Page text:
Within former mining areas, there have been reported issues of groundwater flooding occurring.
A report from The Coal Authority and Environmental Agency for the North East of England stated that there have been examples where mining and groundwater had not been sufficiently assessed before commencing development works. In turn, this led to sites experiencing groundwater flooding and prolonged flood duration.
Although the boom of the mining industry is something of the past, there is still mining activity in the UK. This is without accounting for an estimated 150,000 abandoned mines nationwide.
Besides a property survey and Local Authority Searches, there are specific searches designed for areas of past, present and future mining.
Below we will review a few of the different types of mining and what each means for your property purchase.
The most commonly worked material, coal mining was a huge industry in the North of England, Wales, the Midlands and Scotland. By 1981, the country was producing 128 million tonnes of coal a year.
Coal is still being mined in parts of the UK. In March 2019, Britain’s first new deep coal mine in 30 years was given the go-ahead in Cumbria, despite protests from climate change campaigners.
According to Groundsure, surface or subsurface coal mining may cause ground stability problems such as subsidence, surface collapses, mass movement and landslides, depending on the style of mining used.
The Coal Authority, established in 1994 by the Coal Industry Act, is responsible for the licensing of coal mining operations in the UK and the administering of claims for the coal mining subsidence damage.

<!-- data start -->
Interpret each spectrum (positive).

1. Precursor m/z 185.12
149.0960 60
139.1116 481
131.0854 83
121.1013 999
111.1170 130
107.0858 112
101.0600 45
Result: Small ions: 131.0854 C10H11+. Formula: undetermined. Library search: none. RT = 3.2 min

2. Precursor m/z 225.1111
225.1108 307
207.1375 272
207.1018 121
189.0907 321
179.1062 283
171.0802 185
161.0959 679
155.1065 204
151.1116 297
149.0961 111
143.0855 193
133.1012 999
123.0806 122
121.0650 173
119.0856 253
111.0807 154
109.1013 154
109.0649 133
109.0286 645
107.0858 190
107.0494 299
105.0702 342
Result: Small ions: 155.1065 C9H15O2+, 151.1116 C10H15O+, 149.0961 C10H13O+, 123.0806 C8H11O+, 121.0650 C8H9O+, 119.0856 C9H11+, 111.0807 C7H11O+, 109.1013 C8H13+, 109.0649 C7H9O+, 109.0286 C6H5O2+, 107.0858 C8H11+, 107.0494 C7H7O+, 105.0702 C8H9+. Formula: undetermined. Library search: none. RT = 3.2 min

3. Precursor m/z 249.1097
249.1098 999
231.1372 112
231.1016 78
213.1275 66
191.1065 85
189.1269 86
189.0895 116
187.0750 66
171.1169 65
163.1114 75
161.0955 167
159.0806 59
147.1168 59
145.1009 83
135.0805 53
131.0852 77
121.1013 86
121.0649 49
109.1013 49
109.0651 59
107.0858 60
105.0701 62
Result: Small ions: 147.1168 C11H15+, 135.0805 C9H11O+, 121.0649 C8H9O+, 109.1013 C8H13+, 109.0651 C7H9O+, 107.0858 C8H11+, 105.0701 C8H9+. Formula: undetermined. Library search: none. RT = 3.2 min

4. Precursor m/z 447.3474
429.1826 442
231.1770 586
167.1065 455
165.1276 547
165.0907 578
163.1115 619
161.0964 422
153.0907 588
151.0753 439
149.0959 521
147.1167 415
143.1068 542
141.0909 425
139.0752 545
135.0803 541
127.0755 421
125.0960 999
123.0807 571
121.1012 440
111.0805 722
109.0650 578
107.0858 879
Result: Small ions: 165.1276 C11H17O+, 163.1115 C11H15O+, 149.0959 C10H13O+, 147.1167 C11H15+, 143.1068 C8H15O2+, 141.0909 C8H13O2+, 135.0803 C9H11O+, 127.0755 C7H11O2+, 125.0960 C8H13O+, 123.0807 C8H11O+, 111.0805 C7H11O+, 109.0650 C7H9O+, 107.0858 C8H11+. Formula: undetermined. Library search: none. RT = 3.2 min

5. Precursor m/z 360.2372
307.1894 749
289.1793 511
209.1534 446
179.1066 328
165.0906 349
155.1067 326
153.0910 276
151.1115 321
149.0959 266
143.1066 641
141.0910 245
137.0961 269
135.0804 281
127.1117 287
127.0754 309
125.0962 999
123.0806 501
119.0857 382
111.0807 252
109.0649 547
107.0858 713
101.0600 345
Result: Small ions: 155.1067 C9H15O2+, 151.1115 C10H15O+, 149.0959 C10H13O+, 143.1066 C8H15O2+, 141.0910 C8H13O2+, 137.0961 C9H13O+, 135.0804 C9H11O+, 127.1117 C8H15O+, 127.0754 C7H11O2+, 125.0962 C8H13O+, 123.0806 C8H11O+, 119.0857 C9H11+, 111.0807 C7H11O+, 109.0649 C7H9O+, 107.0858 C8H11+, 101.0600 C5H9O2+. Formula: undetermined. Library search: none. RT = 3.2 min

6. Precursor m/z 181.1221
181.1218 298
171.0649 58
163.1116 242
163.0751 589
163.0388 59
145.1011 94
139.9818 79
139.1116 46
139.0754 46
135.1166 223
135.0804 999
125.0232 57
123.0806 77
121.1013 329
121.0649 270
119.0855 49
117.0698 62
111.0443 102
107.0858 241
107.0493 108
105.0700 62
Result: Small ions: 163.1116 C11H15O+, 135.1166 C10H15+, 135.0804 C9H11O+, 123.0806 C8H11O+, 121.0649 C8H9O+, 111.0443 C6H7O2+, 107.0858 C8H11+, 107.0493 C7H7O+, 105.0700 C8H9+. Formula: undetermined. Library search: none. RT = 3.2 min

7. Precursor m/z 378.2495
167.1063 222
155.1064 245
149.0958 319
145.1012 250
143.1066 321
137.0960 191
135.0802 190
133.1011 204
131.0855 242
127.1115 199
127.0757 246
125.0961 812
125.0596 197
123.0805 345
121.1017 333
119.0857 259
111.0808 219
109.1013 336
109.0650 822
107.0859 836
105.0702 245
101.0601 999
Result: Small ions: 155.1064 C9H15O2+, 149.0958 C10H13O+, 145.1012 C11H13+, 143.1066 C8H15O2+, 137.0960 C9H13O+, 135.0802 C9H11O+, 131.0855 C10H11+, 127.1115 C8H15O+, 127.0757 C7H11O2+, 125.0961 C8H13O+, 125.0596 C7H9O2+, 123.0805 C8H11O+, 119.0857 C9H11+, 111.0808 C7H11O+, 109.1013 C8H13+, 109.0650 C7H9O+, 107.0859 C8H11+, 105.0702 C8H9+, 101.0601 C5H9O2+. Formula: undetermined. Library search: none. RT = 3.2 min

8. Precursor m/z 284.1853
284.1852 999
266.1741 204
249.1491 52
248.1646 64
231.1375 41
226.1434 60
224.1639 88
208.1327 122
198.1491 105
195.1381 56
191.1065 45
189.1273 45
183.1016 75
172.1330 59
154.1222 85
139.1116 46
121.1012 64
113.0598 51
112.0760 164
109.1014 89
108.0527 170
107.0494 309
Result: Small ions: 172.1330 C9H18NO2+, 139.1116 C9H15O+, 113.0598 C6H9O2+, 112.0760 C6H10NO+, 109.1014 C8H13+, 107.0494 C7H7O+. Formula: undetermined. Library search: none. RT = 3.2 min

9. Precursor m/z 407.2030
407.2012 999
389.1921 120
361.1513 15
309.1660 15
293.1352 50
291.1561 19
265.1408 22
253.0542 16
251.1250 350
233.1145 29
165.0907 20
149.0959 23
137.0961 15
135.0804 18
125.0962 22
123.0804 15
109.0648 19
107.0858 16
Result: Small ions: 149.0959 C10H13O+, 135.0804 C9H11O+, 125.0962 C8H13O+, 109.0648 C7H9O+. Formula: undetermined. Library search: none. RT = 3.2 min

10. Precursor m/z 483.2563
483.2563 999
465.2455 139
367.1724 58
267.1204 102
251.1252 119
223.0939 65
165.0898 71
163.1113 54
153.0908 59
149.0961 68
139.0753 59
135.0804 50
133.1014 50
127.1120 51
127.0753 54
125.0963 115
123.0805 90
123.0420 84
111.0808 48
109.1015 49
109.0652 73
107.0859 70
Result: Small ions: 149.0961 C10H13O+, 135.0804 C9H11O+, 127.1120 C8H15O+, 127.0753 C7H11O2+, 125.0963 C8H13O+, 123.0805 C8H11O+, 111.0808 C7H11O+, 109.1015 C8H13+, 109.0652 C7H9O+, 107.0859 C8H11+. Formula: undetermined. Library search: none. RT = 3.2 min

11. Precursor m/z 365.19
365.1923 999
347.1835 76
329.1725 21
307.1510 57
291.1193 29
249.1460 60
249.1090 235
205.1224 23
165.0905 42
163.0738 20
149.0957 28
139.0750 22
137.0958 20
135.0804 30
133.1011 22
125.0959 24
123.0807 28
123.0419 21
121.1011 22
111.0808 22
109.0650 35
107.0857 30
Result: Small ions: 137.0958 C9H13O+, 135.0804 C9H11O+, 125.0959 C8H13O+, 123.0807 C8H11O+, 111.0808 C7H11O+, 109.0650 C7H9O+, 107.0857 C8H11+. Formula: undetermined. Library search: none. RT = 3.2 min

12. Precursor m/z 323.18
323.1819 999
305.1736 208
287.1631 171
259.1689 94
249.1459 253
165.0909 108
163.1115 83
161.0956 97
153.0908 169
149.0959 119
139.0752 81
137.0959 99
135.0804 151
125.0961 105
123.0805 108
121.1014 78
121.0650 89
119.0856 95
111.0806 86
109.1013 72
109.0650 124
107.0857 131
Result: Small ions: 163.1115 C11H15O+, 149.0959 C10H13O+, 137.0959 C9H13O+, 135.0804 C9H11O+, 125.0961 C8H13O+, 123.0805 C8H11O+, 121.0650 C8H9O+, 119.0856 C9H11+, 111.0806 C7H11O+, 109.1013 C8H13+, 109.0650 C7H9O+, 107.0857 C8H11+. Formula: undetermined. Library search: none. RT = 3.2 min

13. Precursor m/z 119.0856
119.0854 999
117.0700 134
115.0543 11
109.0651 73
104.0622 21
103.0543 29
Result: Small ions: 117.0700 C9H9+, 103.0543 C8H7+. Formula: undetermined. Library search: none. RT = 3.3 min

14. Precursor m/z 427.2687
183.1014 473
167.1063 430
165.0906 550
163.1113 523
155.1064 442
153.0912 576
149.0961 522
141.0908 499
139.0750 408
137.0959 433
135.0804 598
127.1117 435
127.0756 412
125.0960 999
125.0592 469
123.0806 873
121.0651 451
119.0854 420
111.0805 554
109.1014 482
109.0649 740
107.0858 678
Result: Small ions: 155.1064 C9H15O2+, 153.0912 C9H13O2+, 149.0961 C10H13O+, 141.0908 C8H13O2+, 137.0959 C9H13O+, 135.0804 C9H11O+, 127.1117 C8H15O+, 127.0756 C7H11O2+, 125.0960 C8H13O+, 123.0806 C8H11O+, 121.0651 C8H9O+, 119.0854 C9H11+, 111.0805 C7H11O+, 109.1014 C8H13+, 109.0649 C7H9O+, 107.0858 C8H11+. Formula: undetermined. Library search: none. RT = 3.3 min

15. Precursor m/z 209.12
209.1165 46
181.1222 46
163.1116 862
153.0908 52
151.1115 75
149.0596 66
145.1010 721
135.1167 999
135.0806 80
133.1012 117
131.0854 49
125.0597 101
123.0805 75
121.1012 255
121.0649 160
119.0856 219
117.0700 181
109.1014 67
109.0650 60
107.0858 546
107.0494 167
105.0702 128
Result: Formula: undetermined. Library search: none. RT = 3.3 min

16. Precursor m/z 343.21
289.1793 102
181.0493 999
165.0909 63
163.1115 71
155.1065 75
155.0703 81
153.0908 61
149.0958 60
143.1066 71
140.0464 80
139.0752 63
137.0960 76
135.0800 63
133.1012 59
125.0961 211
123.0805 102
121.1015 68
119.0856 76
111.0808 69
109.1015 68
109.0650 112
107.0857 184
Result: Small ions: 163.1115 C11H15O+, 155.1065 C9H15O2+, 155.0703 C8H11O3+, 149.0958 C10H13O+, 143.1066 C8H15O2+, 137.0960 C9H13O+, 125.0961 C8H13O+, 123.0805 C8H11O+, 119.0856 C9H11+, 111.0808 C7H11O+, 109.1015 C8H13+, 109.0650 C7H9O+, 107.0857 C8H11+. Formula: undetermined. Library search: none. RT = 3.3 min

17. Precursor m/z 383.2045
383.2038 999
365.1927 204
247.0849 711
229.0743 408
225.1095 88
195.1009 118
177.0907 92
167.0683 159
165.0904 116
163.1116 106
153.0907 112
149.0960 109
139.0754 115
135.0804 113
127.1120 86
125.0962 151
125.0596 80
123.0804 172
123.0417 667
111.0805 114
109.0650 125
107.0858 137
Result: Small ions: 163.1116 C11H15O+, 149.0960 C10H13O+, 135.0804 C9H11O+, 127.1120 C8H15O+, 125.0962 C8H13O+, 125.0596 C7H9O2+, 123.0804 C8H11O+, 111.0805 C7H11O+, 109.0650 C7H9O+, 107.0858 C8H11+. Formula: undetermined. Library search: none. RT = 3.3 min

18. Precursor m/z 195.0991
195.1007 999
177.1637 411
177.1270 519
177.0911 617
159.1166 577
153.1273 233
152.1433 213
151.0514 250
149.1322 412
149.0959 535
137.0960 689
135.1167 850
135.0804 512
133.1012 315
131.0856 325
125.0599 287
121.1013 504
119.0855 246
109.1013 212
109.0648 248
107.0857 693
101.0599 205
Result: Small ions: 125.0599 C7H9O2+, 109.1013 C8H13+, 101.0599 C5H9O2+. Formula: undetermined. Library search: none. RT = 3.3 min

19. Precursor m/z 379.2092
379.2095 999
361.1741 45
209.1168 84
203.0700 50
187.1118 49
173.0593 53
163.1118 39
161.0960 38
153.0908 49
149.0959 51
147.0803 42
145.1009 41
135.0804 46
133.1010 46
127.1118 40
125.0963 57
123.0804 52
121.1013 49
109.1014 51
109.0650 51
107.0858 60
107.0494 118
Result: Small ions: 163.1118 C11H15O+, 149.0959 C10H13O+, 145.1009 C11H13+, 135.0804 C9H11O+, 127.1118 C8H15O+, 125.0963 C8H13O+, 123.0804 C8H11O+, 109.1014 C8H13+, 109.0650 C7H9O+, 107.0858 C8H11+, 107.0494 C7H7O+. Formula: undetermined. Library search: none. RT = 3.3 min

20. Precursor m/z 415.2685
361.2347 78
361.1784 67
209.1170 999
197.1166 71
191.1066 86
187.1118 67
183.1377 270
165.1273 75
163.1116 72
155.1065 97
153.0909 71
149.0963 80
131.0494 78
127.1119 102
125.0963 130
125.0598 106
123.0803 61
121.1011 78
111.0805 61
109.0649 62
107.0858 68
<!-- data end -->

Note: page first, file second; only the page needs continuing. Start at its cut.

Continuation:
Furthermore, under the Coal Mining Subsidence Act 1991, homeowners whose property has been damaged by coal mining may be entitled to remedies including repair, depreciation or compensation payments.
If you are looking to purchase a property in a former or current coal mining area, a full structural survey, in addition to a full coal mining search, is strongly advised.
Your conveyancing solicitor should make you aware if the property is in an area which may be affected by past, present or proposed mining. You can also do so yourself via the Coal Authority online search service.
The Coal Authority holds and maintains the national coal mining database for both opencast and deep mining activities. They offer a range of reports for homebuyers and conveyancers in assessing the risks of coal mining activity.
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Provides information on past, present and proposed coal mining activity for individual properties in England and Wales.
Residential from: £41.94 (including VAT 20%)
Ground Stability Report
Includes all essential information in the CON29M, in addition to property-specific information on causes of natural subsidence from the British Geological Survey (BGS).
On the coalfield - Residential from £93.96
Off the coalfield - Residential from £54.96
Provides property-specific opinion and analysis of the land and fulfills the Law Society’s due diligence requirements for both coal mining and contaminated land searches.
On the Coalfield - Residential from £93.96
Off the Coalfield - Residential from £66.99
No Search Certificate - Off the Coalfield
A formal document that states, based on geography supplied and information available at the time of request, there are no known past, present or proposed coal workings around the property.